Freyd is internationally known for her work in memory research. She heads the UO’s Freyd Dynamics Lab and is the author of "Betrayal Trauma: The Logic of Forgetting Child Abuse" (Harvard University Press, 1996), hailed as a landmark work introducing the now commonly accepted theory of "betrayal trauma" to explain why people often suppress memories of child abuse, particularly at the hands of family members and caregivers.


Editor’s Note: Freyd’s findings are reinforced by a discovery announced in the Jan. 9, 2004, issue of Science. Researchers at the University of Oregon and Stanford University have located a mechanism in the human brain that blocks unwanted memories. This is the first time anyone has shown a neurobiological basis for memory repression.

Melody Ward Leslie | EurekAlert!
Further information:
http://www.urmc.rochester.edu/

More articles from Studies and Analyses:

nachricht New study: How does Europe become a leading player for software and IT services?
03.04.2017 | Fraunhofer-Institut für System- und Innovationsforschung (ISI)

nachricht Reusable carbon nanotubes could be the water filter of the future, says RIT study
30.03.2017 | Rochester Institute of Technology

All articles from Studies and Analyses >>>

The most recent press releases about innovation >>>

Die letzten 5 Focus-News des innovations-reports im Überblick:

Im Focus: Making lightweight construction suitable for series production

More and more automobile companies are focusing on body parts made of carbon fiber reinforced plastics (CFRP). However, manufacturing and repair costs must be further reduced in order to make CFRP more economical in use. Together with the Volkswagen AG and five other partners in the project HolQueSt 3D, the Laser Zentrum Hannover e.V. (LZH) has developed laser processes for the automatic trimming, drilling and repair of three-dimensional components.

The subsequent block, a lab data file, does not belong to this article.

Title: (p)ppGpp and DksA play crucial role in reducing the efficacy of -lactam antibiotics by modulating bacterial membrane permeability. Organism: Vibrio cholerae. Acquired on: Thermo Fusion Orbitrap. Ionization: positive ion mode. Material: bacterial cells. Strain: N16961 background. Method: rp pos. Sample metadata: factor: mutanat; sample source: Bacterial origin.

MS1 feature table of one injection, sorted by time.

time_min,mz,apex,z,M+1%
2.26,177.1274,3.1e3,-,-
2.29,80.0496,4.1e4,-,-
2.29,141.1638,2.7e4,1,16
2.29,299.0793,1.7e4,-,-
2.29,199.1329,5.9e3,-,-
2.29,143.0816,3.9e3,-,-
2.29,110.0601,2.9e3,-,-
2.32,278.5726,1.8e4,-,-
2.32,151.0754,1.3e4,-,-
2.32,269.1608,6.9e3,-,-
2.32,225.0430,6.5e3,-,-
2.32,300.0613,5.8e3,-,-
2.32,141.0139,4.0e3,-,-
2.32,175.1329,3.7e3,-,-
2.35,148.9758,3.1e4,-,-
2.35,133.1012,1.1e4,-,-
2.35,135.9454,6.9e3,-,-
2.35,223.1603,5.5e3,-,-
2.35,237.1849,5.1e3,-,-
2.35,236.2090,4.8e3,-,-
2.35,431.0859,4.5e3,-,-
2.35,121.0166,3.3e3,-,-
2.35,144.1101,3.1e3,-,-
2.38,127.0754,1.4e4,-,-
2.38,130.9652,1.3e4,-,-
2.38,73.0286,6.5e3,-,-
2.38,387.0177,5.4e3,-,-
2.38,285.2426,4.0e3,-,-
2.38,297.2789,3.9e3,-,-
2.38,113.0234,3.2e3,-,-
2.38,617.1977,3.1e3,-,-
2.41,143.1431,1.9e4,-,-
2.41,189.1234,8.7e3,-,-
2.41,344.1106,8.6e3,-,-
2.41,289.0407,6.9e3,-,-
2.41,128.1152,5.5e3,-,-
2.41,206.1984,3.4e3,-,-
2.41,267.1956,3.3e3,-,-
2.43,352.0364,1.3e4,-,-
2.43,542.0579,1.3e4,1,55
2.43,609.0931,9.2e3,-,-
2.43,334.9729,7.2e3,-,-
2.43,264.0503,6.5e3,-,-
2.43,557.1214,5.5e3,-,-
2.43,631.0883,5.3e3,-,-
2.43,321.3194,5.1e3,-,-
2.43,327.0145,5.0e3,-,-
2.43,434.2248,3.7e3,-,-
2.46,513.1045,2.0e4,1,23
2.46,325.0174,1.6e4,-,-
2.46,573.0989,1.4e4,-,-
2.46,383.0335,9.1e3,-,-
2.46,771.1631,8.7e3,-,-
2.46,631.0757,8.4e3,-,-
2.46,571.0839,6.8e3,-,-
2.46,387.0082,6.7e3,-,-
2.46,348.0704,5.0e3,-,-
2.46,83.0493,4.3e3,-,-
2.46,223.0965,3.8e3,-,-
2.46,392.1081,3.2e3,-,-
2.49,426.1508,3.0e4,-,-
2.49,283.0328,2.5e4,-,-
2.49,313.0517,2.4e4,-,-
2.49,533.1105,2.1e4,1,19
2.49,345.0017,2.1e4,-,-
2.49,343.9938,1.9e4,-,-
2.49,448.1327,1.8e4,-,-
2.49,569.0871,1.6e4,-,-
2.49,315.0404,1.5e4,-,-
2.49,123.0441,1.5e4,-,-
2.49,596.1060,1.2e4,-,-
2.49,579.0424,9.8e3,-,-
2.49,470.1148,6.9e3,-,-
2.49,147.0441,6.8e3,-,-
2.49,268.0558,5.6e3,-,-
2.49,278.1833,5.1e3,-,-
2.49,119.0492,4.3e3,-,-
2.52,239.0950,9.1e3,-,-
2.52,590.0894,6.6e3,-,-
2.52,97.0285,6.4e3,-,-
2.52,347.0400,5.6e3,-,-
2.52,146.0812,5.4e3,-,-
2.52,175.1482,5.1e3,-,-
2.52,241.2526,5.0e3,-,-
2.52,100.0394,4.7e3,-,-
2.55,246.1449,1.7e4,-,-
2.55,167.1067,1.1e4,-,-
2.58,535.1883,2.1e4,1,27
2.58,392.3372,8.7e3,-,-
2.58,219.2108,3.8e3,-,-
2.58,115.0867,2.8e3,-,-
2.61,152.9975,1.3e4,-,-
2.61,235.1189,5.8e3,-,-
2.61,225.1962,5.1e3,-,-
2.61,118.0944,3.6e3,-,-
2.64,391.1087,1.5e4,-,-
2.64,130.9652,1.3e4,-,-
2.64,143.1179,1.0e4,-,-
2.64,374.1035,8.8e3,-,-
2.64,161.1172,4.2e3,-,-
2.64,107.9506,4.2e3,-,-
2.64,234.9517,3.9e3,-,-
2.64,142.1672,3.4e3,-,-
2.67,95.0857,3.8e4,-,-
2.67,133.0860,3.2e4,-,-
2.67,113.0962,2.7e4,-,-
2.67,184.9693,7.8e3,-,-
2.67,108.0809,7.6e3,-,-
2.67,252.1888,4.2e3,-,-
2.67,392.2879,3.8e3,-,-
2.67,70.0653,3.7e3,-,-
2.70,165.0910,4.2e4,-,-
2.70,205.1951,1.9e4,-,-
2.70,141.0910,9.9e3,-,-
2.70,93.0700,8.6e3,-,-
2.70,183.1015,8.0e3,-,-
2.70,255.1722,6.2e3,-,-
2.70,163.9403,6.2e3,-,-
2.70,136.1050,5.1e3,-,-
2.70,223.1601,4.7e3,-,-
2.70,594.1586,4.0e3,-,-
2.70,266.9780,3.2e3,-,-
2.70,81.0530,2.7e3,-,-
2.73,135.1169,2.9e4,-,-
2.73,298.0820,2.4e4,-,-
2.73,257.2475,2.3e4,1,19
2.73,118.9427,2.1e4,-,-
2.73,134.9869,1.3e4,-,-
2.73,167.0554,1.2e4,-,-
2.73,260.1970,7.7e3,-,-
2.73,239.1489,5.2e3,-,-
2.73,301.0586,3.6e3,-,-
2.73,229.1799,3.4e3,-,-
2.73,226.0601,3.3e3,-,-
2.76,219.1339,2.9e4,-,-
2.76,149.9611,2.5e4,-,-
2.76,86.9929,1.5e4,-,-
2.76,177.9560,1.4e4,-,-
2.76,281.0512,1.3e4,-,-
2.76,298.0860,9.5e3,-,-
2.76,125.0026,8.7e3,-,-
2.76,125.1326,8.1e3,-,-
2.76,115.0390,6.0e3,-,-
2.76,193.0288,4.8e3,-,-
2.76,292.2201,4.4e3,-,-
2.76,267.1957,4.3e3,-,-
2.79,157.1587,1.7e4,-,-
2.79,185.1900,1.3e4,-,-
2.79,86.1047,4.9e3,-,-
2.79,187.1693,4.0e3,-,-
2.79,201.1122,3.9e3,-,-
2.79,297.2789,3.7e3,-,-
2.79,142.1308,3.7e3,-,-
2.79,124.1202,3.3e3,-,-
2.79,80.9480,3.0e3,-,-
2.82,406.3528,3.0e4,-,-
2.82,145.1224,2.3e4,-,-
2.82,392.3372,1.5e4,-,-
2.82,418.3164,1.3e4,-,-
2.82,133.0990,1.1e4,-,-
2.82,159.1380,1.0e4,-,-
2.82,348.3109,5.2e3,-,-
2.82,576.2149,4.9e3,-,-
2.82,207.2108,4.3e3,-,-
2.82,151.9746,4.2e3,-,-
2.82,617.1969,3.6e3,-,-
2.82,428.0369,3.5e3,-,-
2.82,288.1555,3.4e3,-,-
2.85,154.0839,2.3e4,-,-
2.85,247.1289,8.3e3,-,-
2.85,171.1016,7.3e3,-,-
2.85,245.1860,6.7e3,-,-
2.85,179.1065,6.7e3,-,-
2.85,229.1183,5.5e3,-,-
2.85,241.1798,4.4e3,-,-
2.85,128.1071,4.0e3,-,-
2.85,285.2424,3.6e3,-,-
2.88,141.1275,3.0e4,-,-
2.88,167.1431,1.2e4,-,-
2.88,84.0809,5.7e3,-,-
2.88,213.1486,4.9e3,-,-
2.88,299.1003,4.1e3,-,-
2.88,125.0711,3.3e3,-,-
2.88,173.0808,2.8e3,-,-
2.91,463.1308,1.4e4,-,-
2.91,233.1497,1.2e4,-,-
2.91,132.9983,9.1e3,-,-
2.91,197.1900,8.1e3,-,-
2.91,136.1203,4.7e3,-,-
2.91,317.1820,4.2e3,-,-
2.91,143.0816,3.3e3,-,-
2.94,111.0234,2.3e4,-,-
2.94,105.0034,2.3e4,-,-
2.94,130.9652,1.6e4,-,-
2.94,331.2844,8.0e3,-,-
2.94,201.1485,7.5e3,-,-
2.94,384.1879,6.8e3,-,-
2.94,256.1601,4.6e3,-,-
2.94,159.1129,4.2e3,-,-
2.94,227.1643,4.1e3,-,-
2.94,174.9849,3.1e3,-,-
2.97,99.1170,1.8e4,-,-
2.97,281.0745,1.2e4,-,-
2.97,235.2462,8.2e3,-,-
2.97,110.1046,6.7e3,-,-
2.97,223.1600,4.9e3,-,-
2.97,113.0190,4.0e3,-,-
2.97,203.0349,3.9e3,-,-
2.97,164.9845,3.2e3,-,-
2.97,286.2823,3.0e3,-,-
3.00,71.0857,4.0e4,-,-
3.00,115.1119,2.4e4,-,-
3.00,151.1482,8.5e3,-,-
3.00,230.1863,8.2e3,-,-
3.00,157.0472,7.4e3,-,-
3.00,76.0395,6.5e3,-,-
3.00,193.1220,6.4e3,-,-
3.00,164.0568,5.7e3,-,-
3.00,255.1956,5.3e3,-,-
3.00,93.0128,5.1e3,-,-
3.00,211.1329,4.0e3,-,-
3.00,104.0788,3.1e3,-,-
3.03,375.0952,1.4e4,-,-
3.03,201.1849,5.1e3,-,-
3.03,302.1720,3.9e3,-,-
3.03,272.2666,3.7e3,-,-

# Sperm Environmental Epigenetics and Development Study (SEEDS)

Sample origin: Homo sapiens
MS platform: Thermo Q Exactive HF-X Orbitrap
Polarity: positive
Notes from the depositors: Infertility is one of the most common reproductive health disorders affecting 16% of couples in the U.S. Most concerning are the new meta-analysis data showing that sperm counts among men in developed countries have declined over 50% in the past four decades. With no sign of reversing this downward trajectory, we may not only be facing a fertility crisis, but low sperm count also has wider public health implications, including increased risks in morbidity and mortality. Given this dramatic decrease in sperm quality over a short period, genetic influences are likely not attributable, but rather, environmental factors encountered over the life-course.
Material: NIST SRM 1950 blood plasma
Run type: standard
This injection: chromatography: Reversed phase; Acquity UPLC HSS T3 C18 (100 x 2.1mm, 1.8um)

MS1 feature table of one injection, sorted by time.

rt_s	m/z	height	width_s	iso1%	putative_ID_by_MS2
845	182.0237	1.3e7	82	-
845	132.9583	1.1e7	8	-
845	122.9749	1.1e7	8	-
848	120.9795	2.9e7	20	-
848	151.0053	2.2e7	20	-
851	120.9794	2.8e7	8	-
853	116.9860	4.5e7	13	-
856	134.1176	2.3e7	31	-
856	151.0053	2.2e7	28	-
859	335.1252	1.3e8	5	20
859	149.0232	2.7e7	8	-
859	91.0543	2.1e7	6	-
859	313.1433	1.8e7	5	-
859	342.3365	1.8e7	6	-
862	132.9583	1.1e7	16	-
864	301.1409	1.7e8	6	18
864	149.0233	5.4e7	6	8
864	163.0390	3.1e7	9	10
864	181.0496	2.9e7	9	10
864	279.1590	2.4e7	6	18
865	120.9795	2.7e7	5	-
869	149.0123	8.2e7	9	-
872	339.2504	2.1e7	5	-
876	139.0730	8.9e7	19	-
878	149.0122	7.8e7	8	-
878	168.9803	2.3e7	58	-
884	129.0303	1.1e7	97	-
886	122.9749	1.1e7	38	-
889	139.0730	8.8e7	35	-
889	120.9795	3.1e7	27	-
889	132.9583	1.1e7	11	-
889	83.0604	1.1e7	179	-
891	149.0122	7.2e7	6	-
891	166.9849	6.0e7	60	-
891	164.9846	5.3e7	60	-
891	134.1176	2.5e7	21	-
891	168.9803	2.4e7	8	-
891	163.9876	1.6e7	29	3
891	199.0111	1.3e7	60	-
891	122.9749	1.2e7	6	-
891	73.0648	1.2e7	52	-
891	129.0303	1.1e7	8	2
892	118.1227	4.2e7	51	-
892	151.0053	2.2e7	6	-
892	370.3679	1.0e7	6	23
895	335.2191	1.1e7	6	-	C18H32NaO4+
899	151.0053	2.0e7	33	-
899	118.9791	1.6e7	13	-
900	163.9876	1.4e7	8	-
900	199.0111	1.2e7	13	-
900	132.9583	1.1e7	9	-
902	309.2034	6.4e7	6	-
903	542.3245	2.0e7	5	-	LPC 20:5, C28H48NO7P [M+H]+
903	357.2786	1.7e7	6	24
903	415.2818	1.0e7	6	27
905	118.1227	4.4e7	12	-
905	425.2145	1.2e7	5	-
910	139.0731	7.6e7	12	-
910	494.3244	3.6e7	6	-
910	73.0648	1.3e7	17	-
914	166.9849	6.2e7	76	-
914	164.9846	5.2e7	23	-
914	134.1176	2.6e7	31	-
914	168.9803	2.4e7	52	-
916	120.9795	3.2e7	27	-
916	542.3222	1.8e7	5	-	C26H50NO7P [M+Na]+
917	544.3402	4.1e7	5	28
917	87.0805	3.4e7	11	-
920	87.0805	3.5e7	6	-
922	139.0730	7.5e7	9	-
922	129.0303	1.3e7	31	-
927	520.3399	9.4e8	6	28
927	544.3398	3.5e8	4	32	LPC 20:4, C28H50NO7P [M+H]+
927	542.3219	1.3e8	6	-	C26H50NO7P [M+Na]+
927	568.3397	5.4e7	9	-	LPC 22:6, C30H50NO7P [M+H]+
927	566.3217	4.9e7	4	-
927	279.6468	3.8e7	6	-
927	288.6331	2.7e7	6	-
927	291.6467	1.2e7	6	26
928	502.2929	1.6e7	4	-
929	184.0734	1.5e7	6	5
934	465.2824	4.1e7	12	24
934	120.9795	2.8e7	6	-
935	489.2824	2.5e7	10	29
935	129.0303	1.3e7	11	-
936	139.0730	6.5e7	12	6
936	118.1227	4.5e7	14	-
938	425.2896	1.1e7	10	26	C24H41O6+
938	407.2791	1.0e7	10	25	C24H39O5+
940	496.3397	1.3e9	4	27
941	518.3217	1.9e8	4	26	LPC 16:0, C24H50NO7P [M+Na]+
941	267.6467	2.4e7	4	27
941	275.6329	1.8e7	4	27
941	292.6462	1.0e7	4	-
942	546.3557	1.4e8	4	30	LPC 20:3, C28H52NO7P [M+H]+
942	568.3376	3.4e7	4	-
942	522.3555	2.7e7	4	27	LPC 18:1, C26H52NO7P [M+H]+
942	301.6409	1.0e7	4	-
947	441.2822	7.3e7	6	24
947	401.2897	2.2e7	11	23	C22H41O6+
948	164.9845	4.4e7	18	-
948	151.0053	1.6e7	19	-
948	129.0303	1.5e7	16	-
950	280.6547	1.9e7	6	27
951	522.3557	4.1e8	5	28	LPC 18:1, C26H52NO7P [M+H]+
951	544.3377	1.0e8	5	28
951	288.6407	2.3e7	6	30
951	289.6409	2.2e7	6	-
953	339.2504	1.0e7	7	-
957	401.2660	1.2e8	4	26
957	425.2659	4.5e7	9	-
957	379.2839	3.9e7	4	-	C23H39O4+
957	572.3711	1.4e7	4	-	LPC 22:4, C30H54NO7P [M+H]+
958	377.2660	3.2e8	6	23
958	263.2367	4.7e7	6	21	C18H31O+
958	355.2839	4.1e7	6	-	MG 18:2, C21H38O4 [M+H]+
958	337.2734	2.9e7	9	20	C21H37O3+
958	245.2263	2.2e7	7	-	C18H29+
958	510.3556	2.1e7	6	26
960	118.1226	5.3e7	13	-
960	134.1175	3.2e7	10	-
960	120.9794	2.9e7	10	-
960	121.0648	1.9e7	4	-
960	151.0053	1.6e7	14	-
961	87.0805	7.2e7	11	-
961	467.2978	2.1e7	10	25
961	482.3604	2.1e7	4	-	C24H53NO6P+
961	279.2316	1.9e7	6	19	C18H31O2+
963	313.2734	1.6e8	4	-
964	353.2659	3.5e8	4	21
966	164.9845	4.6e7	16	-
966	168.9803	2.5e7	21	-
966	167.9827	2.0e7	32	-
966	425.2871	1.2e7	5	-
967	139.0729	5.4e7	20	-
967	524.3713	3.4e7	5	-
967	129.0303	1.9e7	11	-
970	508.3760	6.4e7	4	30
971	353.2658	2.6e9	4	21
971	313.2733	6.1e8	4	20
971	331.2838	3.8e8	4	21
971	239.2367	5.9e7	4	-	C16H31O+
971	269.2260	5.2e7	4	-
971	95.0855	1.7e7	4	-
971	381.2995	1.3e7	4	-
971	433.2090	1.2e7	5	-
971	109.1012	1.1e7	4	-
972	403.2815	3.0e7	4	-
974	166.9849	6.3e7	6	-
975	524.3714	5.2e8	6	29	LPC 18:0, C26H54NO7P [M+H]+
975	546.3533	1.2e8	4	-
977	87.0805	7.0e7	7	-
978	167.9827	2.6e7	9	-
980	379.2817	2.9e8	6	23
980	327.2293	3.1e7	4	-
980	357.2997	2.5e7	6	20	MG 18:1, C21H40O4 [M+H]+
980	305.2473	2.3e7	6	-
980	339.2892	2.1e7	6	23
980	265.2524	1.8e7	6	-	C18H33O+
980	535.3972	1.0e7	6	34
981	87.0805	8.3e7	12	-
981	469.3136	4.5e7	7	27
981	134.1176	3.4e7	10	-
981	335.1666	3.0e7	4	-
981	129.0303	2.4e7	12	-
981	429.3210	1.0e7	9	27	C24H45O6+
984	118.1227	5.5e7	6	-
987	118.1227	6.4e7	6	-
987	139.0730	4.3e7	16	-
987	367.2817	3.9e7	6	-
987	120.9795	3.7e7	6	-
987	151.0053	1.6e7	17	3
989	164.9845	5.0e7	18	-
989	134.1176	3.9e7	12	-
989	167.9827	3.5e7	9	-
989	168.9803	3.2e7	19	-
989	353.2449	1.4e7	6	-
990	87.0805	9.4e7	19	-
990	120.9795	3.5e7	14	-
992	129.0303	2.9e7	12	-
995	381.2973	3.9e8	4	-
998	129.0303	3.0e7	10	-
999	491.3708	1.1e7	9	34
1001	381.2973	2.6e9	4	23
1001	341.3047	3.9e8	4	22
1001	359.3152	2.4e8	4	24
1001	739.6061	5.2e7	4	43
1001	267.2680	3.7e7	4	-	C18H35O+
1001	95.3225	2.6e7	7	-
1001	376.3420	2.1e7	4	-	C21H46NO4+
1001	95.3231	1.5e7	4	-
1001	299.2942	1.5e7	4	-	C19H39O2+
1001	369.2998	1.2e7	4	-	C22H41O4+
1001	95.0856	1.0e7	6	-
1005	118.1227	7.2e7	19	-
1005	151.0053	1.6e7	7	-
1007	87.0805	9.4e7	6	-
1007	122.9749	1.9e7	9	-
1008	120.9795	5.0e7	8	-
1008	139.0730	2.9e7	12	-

Automated manufacturing processes are the basis for ultimately establishing the series production of CFRP components. In the project HolQueSt 3D, the LZH has...

Im Focus: Wonder material? Novel nanotube structure strengthens thin films for flexible electronics

Reflecting the structure of composites found in nature and the ancient world, researchers at the University of Illinois at Urbana-Champaign have synthesized thin carbon nanotube (CNT) textiles that exhibit both high electrical conductivity and a level of toughness that is about fifty times higher than copper films, currently used in electronics.

"The structural robustness of thin metal films has significant importance for the reliable operation of smart skin and flexible electronics including...

Im Focus: Deep inside Galaxy M87

The nearby, giant radio galaxy M87 hosts a supermassive black hole (BH) and is well-known for its bright jet dominating the spectrum over ten orders of magnitude in frequency. Due to its proximity, jet prominence, and the large black hole mass, M87 is the best laboratory for investigating the formation, acceleration, and collimation of relativistic jets. A research team led by Silke Britzen from the Max Planck Institute for Radio Astronomy in Bonn, Germany, has found strong indication for turbulent processes connecting the accretion disk and the jet of that galaxy providing insights into the longstanding problem of the origin of astrophysical jets.

Supermassive black holes form some of the most enigmatic phenomena in astrophysics. Their enormous energy output is supposed to be generated by the...

Im Focus: A Quantum Low Pass for Photons

Physicists in Garching observe novel quantum effect that limits the number of emitted photons.

The probability to find a certain number of photons inside a laser pulse usually corresponds to a classical distribution of independent events, the so-called...

Im Focus: Microprocessors based on a layer of just three atoms

Microprocessors based on atomically thin materials hold the promise of the evolution of traditional processors as well as new applications in the field of flexible electronics. Now, a TU Wien research team led by Thomas Müller has made a breakthrough in this field as part of an ongoing research project.

Two-dimensional materials, or 2D materials for short, are extremely versatile, although – or often more precisely because – they are made up of just one or a...

All Focus news of the innovation-report >>>

Anzeige

Anzeige

Event News

Fighting drug resistant tuberculosis – InfectoGnostics meets MYCO-NET² partners in Peru

28.04.2017 | Event News

Expert meeting “Health Business Connect” will connect international medical technology companies

20.04.2017 | Event News

Wenn der Computer das Gehirn austrickst

18.04.2017 | Event News

 
Latest News

Wireless power can drive tiny electronic devices in the GI tract

28.04.2017 | Medical Engineering

Ice cave in Transylvania yields window into region's past

28.04.2017 | Earth Sciences

Nose2Brain – Better Therapy for Multiple Sclerosis

28.04.2017 | Life Sciences

VideoLinks
B2B-VideoLinks
More VideoLinks >>>